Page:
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0x04 SLAE - Insertion Encoder


The goal of the fourth assignment is to create a custom Insertion Encoder like the one presented in the course. In the Insertion Encoder there is an encoder, which is the code that will encode the shellcode. With the encoder, it can be a lot easier to understand how the encoder is encoding the shellcode since you have the code. I choose to create my encoder in Python using a xor instruction. Then, the decoder is the assembly code that will ensure to decode the shellcode encoded. Since, it is in assembly, it need to be reversed to understand how the decoder is working, which is a bit more difficult. So, the Insertion Encoder can be a good way to evade some sort of anti virus. However, today, anti virus are very sophisticated and our simple Insertion Would be detected because the xor key is in the decoder.

The encoder

The following script represent the encoder of the shellcode exercise.
# Simple /bin/sh shellcode
shellcode = ("\x31\xc0\x50\x68\x2f\x2f\x73\x68\x68\x2f\x62\x69\x6e\x89\xe3\x50\x89\xe2\x53\x89\xe1\xb0\x0b\xcd\x80")
encoded = ""
key = 22
for x in bytearray(shellcode):
# Simple Xor encoding
x = x ^ key
encoded += hex(x) + ","
encoded = encoded[:-1] + "," + hex(key)
print encoded
print "Len : {}".format(len(bytearray(shellcode)))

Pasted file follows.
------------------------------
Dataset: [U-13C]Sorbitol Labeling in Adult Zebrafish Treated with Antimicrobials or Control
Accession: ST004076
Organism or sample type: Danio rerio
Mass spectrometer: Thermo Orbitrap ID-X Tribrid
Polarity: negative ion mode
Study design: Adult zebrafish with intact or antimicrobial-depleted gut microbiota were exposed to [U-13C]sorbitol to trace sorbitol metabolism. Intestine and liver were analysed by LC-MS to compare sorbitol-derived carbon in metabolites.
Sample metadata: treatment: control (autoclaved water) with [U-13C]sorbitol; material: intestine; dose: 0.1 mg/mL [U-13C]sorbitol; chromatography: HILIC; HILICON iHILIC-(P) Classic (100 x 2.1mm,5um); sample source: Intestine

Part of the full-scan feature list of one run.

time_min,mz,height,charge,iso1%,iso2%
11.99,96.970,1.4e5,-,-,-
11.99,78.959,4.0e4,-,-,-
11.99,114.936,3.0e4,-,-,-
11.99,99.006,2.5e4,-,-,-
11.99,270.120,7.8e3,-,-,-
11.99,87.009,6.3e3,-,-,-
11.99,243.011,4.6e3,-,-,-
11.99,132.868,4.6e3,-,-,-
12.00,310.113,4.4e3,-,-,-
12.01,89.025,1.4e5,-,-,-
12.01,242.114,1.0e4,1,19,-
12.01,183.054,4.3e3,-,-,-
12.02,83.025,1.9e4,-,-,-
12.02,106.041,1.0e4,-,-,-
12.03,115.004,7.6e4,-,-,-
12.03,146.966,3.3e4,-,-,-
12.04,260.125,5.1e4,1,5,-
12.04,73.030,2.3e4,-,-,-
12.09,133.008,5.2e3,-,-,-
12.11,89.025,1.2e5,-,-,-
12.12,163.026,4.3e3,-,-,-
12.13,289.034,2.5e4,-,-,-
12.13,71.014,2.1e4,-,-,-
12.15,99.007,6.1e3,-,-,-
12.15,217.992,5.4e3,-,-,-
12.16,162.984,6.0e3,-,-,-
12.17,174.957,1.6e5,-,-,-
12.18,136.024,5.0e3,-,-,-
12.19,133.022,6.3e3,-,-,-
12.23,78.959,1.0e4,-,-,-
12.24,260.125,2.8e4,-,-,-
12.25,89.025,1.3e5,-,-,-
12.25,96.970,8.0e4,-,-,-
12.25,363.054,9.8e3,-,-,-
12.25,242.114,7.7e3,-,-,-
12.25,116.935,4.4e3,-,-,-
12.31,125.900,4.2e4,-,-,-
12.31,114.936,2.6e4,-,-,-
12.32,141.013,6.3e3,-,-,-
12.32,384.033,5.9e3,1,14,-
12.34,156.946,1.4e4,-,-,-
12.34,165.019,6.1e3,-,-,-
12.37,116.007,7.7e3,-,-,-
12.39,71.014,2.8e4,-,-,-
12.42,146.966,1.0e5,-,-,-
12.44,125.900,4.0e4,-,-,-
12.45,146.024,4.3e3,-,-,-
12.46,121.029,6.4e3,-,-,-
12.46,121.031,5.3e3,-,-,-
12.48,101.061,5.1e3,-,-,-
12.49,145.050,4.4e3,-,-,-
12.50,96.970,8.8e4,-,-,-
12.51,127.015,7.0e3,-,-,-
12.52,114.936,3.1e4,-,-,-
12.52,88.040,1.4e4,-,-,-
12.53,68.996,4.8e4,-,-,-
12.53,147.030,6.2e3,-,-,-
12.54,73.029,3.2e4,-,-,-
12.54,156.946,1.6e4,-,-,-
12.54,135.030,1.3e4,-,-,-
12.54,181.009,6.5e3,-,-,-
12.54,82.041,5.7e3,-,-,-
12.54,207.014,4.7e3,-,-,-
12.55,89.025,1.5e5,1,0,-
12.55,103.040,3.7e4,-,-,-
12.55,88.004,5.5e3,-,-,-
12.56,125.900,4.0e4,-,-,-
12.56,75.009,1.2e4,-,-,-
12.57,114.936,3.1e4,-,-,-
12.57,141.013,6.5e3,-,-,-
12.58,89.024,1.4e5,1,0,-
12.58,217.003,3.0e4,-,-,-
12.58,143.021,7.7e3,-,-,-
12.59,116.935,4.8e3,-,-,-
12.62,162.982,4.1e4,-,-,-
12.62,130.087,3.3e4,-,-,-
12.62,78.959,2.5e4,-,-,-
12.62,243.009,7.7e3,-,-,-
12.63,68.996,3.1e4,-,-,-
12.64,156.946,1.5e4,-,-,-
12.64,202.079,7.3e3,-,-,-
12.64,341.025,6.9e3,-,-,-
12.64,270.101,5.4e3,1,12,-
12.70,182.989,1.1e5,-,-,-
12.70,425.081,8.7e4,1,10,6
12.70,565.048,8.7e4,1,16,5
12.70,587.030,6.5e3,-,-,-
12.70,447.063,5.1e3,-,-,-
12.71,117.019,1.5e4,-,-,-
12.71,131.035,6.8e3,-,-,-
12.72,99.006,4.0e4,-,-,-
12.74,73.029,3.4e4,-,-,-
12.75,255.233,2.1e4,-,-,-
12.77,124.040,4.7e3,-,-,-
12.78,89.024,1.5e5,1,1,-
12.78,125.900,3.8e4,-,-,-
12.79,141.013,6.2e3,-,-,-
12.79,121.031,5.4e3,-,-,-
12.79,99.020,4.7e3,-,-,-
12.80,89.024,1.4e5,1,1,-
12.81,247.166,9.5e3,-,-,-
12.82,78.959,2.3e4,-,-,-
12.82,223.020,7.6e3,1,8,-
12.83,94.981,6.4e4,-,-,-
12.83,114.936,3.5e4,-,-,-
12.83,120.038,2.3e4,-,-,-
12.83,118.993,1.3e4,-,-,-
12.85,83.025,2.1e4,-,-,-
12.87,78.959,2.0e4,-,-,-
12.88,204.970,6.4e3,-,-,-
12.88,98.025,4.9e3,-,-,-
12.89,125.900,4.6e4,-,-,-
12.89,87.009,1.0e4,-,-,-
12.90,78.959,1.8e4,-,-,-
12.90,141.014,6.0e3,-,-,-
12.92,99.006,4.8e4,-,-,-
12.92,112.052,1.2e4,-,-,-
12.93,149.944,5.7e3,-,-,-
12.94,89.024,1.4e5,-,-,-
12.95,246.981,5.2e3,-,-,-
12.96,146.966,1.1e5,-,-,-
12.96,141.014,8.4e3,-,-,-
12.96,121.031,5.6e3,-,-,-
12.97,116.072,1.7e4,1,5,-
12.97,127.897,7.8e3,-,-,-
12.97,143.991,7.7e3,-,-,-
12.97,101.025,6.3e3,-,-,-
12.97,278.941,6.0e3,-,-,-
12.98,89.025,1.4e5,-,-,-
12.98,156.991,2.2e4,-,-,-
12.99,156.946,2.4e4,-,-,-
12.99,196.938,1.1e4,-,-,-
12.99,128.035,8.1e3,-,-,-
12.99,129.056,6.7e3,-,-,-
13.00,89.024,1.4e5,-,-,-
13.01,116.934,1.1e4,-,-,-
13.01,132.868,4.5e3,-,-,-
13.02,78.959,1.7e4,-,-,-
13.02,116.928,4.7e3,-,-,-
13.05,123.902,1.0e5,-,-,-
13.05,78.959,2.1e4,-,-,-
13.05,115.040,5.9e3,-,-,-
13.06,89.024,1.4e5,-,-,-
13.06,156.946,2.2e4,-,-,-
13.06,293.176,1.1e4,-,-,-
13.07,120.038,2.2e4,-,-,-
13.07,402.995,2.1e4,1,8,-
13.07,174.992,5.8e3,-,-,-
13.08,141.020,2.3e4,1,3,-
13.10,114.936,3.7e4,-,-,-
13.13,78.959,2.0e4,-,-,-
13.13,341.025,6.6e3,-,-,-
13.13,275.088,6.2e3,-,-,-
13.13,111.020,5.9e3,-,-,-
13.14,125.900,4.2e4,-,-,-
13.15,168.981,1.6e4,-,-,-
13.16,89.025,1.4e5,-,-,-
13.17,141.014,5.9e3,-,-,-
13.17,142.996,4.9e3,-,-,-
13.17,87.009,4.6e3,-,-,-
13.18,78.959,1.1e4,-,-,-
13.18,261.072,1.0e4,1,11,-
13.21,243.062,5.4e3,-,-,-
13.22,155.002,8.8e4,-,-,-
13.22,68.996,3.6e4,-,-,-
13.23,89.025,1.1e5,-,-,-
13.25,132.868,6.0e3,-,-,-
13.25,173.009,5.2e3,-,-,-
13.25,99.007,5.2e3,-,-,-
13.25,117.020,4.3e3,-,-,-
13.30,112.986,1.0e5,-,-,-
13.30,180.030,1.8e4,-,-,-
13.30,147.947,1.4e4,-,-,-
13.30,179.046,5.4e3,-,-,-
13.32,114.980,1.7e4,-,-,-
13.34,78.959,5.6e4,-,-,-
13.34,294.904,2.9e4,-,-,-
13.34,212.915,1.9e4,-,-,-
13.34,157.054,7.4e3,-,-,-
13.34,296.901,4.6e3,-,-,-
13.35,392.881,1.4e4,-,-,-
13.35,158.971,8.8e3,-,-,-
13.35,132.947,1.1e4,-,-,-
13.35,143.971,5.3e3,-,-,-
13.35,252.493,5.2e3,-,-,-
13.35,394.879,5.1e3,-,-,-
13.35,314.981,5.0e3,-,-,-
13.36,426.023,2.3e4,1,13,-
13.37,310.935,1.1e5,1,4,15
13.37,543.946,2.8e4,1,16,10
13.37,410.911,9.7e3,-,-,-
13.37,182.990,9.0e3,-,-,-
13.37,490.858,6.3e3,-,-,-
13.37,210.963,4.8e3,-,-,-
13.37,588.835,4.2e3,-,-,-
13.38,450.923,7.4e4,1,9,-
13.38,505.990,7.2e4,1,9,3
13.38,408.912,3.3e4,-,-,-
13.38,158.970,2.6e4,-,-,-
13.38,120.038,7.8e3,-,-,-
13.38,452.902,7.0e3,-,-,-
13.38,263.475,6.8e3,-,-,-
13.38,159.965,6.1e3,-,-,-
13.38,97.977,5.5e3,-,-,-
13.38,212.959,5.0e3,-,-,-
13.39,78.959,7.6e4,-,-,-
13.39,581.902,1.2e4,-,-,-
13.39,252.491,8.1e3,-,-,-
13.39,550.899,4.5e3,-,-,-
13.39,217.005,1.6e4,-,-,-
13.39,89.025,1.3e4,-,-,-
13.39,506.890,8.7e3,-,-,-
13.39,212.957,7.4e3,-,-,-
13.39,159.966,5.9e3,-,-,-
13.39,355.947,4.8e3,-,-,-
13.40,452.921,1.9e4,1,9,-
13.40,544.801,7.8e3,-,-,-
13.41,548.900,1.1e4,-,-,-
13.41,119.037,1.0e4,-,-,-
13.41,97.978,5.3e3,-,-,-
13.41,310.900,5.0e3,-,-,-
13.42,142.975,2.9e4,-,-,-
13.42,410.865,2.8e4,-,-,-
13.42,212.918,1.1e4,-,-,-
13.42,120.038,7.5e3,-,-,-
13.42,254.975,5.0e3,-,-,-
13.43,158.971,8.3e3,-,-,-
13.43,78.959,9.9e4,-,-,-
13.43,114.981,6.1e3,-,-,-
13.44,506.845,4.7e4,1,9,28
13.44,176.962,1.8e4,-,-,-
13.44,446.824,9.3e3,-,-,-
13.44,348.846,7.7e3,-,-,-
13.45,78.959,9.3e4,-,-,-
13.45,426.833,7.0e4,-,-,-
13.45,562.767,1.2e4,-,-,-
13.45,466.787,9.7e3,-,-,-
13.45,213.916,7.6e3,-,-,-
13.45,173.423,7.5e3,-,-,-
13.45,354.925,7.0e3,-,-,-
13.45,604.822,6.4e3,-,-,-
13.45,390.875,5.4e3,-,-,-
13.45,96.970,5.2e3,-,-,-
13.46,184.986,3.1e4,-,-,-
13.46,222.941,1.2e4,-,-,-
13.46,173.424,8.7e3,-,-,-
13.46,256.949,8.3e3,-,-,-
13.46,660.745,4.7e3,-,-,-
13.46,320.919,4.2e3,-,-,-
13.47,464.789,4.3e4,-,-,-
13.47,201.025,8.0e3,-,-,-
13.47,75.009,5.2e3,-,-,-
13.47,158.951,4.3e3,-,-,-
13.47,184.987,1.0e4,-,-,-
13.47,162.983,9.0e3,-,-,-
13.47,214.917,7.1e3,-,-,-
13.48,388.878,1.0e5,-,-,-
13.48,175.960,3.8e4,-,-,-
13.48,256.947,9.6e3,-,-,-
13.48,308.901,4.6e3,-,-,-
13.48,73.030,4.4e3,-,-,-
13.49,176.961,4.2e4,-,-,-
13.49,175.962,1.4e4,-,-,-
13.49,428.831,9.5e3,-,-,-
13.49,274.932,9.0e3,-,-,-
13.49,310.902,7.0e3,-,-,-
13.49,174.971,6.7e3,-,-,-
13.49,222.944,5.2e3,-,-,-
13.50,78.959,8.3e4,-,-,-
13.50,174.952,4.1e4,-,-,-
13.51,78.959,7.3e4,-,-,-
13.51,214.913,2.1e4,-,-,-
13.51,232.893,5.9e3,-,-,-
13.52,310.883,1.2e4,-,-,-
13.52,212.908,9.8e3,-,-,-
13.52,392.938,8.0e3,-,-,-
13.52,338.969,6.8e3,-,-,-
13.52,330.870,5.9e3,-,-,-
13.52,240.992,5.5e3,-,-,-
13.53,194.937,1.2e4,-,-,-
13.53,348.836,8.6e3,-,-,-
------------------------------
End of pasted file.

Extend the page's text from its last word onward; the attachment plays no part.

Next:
As you can see in the code above, there is the simple shellcode which execute /bin/sh to get a shell. Then, the for loop is xoring each byte with the integer 22 . In that way, the shellcode will just be gibberish since each byte has been xored with a random integer value. Then, the script is printing the encoded shellcode to be able to copy it in the assembly decoder.

Encoder Result

Python script encoder

The decoder

The decoder part will do the opposite of the encoder. Instead of xoring each byte with 22 , it will xor each encoded byte with 22 .
For example, in the encoder the xor was :
# Example with the first byte
a = 22
b = 49 (0x31 in hex)
22 ^ 49 = 39 (0x27 in hex)
For the decoder, it will be :
# Example with the first byte
a = 22
c = 39 (0x27 in hex)
22 ^ 39 = 49 (0x31)
So, doing the inverse of the xor, the result is the original byte value when the xor decoding is using the same key, which is 22 in this case.

The assembly decoder

; Decoder
global _start
section .text
jmp short call_shellcode
pop esi
xor byte [esi], 0x16
jz EncodedShellcode
inc esi
jmp short decode
call decoder
EncodedShellcode: db 0x27,0xd6,0x46,0x7e,0x39,0x39,0x65,0x7e,0x7e,0x39,0x74,0x7f,0x78,0x9f,0xf5,0x46,0x9f,0xf4,0x45,0x9f,0xf7,0xa6,0x1d,0xdb,0x96,0x16
In the assembly code above, we are using the jmp, call, pop technique to get the EncodedShellcode address and to avoid null byte in the shellcode. The decode function will xor each byte of the EncodedShellcode with  0x16 (22 in int)until the xor give zero. Once it give zero, this mean that all the byte has been xored. So, in that way, the last value is the same value as the key, which is 0x16 , because 0x16 ^ 0x16 = 0x00.
Running the decoder shellcode:


The insertion decoder can be useful to hide a shellcode using a custom insertion technique. In this case, I have decided to xor each of the shellcode byte with an random value. The insertion decoder presented in the course, is a bit different since it append a 0xaa between each byte in the shellcode. However, this kind of method can be easily detected.
This blog post has been created for completing the requirements of the SecurityTube Linux Assembly Expert Certification
Student ID: SLAE-1374